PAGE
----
It’s useful to acknowledge some important facts about this political discourse. The debate around free speech is a centuries-old one that’s taken place in various societies and political systems. For a long time, people believed that government had an obligation to guarantee citizens’ ability to speak their minds and to express their political views. Many still believe this, which is why some recent conflicts over free speech have been so vicious.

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Protected Speech

It’s necessary to define what “protected speech” means when analyzing a free speech definition. One ought to recognize that these types of speech are protected, regardless of what’s said. Here’s what you need to understand about the results of protected speech: It can’t be punished for libel or slander. It can’t be punished for defamation. You can’t be punished for making it known that a person is violating federal or state law. It can’t be punished for threatening or inducing someone to commit a crime. You can’t be punished for defaming someone by stating their private acts. It can’t be punished for publishing false information.

Free Speech In Schools

In the late 19th and early 20th century, the Supreme Court dealt with the issue of free speech. Schools were responsible for educating and promoting democracy, and had to comply with rules and regulations, such as following the First Amendment. The initial schools that began implementing free speech guidelines included Bryman University and the University of Chicago.

The decision to let students voice their opinions was not without controversy. At the University of Chicago, the student body was evenly split on whether the school should allow free speech or not, according to the New York Times.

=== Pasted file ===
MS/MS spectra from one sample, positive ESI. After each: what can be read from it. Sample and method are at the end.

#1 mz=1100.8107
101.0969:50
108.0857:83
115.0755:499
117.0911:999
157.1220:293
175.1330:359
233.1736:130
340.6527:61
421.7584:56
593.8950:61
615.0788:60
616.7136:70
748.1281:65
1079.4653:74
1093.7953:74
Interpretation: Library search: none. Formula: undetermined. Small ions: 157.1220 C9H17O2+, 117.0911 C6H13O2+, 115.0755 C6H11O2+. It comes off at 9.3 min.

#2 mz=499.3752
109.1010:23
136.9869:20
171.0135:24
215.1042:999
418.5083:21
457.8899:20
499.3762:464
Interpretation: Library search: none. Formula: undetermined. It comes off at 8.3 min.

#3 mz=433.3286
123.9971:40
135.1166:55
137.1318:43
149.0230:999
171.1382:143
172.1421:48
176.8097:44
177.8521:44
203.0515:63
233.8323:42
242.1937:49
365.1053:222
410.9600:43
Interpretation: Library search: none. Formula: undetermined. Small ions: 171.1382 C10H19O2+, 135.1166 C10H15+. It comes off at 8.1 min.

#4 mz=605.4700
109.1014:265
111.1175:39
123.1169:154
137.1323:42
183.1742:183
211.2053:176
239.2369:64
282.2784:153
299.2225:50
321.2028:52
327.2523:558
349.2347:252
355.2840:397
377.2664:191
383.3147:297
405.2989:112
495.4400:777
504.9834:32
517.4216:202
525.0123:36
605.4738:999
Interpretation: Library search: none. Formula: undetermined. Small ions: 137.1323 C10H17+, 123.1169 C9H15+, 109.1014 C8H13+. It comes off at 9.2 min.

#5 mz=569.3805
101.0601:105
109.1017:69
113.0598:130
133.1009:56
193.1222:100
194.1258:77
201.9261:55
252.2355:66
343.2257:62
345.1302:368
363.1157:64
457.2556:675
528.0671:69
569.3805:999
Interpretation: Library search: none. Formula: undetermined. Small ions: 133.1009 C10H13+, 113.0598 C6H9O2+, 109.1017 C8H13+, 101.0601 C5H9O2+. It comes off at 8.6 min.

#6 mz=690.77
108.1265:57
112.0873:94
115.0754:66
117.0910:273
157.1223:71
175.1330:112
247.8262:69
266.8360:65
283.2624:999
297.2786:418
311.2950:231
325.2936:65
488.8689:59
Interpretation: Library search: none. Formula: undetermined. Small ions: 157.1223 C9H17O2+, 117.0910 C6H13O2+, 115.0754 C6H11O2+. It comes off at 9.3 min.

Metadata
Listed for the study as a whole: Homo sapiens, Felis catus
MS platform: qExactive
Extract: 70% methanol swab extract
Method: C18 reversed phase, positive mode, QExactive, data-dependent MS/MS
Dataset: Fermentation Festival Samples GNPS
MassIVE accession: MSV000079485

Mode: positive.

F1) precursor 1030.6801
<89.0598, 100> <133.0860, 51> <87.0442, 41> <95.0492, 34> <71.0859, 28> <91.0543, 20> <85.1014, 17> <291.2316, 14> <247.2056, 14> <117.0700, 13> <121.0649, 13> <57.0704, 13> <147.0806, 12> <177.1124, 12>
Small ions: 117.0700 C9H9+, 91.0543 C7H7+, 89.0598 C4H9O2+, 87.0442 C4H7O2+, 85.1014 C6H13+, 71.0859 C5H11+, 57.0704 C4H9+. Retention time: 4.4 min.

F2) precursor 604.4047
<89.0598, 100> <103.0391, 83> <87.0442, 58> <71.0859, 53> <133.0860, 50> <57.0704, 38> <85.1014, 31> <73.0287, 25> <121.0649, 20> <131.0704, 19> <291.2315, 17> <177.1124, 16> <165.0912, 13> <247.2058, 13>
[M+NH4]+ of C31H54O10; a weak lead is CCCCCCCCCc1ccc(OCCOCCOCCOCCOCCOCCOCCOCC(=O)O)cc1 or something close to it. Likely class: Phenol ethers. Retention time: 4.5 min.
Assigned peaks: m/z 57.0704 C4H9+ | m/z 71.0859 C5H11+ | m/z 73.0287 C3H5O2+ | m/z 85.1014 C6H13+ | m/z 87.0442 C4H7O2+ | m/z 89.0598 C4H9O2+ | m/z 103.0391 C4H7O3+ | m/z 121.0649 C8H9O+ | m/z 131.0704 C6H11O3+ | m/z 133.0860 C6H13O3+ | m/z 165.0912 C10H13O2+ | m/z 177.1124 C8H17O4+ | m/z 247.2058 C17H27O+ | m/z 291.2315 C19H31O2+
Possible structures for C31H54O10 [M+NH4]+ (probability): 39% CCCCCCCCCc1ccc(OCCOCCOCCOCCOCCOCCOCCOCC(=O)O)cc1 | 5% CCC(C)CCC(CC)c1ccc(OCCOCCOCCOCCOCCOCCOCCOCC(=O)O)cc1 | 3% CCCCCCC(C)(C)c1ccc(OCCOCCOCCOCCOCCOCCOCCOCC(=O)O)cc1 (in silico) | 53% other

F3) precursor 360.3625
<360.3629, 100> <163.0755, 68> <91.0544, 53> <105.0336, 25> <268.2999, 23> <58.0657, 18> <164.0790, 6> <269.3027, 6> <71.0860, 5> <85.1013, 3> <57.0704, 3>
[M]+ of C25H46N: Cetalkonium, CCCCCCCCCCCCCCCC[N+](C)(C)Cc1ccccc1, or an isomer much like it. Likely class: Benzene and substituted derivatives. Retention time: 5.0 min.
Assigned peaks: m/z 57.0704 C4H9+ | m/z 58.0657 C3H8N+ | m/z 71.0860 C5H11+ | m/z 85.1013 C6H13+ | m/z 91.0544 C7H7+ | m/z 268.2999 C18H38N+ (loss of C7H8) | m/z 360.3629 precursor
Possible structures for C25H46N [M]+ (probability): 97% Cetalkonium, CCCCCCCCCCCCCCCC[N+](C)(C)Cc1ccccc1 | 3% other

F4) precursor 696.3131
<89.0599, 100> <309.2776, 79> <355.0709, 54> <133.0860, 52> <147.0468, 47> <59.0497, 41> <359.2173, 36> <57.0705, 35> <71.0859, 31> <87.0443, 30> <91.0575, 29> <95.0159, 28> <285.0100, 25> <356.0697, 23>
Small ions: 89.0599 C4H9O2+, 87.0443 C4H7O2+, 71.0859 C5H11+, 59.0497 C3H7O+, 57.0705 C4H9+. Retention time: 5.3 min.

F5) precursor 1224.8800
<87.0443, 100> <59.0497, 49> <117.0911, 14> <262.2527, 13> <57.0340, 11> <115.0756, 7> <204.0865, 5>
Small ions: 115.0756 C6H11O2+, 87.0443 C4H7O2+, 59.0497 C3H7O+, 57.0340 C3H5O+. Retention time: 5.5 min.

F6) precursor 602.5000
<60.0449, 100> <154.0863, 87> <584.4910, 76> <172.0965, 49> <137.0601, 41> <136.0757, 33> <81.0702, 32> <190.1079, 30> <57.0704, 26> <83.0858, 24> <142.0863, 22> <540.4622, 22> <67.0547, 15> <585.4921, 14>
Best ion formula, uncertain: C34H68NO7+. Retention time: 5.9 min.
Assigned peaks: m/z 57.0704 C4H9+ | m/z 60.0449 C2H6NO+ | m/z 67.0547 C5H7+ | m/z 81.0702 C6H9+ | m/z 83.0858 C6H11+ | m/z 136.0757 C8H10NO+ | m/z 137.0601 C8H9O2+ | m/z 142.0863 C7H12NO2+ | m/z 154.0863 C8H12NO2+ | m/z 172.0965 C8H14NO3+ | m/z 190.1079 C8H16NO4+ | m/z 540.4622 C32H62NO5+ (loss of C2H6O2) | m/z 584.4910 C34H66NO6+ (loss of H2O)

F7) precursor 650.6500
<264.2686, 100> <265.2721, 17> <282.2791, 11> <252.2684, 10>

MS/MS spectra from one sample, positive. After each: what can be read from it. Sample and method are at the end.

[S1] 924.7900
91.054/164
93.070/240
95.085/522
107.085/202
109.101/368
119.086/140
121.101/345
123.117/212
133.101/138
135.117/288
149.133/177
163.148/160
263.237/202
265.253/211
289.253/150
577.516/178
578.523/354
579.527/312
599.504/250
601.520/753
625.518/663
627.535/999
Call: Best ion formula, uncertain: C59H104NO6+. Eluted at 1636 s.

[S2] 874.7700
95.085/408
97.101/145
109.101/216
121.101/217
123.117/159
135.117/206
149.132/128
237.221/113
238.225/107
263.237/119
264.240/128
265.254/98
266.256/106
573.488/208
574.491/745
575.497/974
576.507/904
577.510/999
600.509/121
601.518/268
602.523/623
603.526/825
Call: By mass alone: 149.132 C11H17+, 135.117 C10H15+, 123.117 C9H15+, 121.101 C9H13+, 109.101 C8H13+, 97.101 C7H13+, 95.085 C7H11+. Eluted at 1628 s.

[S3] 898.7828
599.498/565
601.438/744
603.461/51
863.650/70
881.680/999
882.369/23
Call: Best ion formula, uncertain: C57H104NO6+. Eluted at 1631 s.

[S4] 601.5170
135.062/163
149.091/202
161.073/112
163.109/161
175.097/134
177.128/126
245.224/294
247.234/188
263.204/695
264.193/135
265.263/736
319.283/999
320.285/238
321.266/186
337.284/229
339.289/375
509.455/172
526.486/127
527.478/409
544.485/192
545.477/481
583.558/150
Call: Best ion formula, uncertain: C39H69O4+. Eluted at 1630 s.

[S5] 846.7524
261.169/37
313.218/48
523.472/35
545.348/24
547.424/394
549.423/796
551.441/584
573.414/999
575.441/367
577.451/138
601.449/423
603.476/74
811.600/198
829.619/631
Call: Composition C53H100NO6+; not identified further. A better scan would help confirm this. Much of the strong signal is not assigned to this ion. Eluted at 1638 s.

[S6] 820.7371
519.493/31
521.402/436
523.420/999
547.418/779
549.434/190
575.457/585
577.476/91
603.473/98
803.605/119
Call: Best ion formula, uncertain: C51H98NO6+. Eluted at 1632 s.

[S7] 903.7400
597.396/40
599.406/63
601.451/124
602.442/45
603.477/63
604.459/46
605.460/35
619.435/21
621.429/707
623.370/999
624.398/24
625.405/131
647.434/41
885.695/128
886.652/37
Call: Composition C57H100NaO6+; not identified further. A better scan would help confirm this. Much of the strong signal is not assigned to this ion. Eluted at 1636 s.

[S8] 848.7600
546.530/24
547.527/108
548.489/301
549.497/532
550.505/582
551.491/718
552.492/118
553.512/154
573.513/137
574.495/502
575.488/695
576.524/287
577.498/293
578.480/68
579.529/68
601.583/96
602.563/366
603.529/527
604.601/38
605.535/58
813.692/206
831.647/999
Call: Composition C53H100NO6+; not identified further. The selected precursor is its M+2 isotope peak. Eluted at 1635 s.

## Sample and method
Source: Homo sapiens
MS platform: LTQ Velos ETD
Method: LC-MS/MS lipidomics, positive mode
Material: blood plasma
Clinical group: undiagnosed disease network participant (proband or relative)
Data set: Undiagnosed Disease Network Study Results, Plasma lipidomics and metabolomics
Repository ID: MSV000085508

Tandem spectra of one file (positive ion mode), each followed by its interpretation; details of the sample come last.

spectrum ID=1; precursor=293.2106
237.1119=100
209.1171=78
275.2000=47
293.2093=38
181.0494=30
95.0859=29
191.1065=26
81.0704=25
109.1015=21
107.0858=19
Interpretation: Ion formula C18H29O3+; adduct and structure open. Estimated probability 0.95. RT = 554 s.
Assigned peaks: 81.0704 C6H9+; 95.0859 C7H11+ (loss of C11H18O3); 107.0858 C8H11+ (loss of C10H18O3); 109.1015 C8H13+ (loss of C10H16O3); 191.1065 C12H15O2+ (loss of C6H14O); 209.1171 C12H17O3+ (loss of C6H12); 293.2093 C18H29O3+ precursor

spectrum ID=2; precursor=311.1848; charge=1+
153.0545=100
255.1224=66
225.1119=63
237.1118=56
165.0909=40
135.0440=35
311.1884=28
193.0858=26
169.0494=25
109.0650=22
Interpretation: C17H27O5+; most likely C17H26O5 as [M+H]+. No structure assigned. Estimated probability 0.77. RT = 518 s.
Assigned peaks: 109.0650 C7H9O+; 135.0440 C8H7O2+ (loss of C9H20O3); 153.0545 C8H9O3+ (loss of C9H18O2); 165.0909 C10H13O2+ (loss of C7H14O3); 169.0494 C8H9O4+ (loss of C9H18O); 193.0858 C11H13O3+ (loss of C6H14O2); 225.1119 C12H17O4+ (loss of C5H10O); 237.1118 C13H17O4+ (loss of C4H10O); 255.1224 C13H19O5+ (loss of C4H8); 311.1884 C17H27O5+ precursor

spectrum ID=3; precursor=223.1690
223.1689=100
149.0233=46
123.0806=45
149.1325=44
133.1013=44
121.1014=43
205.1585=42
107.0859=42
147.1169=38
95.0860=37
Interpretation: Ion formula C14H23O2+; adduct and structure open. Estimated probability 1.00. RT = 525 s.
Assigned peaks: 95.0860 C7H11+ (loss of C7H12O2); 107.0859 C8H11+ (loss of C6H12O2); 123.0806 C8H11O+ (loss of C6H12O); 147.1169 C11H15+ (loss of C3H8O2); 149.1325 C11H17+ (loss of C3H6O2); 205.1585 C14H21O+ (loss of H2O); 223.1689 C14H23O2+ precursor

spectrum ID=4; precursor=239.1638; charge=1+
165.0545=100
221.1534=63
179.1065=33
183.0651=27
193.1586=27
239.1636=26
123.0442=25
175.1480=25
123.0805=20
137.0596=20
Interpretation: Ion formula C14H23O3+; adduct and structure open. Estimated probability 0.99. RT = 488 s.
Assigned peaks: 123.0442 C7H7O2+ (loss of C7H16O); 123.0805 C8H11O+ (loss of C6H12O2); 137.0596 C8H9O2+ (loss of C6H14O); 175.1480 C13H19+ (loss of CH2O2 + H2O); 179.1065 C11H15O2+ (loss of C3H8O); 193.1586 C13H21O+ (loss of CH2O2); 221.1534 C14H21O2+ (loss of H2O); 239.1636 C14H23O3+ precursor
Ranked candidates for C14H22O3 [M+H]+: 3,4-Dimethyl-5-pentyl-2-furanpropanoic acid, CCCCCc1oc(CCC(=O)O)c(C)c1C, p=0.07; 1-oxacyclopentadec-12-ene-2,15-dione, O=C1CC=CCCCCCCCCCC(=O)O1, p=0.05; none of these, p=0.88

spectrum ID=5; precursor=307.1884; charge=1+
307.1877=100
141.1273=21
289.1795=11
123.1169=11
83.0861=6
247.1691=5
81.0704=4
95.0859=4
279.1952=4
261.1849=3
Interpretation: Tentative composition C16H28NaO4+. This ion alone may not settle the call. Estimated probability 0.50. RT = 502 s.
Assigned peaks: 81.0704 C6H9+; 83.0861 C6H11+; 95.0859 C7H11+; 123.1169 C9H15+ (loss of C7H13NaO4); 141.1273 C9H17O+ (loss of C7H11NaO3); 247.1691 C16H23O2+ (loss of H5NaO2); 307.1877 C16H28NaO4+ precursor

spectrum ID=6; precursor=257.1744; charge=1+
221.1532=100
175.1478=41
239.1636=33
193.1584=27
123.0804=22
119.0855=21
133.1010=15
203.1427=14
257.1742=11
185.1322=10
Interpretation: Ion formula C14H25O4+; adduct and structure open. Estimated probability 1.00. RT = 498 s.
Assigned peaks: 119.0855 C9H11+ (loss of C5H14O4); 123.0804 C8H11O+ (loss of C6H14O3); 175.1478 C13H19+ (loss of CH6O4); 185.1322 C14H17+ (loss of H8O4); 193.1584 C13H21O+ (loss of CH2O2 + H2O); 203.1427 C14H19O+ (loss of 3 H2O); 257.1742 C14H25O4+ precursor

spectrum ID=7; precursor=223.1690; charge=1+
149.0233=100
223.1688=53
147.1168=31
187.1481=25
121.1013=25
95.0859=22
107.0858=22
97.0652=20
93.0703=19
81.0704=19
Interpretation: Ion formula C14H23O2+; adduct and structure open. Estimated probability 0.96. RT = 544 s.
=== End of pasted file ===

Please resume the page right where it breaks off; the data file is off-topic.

What Is Hate Speech?

There are two types of speech that can be seen as hateful or inciting violence. The first is the most common and includes anything from Holocaust deniers to neo-Nazis. The second is the most controversial, as it includes everything from criticisms of Islam to rape and murder.

The first type is protected by the First Amendment, and the second isn’t. The Anti-Defamation League defines anti-Semitism as follows: “Antisemitism is a certain perception of Jews, which may be expressed as hatred toward Jews. Rhetorical and physical manifestations of antisemitism are directed toward Jewish or non-Jewish individuals and/or their property, toward Jewish community institutions and religious facilities.”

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Before we wrap up, let’s mention a few things. This isn’t a comprehensive list of free speech issues, but rather an overview of the free speech definition. As we covered, some forms of free speech are protected by law and some of them are not.

Freedom of speech is sometimes discussed in a vacuum, and there are multiple nuances involved in the discussion. BHDM never claims to speak for anyone, but we hope you can take what you learn from this as you go forward.

BHDM views speech in itself as free. Free speech is one of the greatest features of our country. We will continue to fight for and defend the right to free speech for all.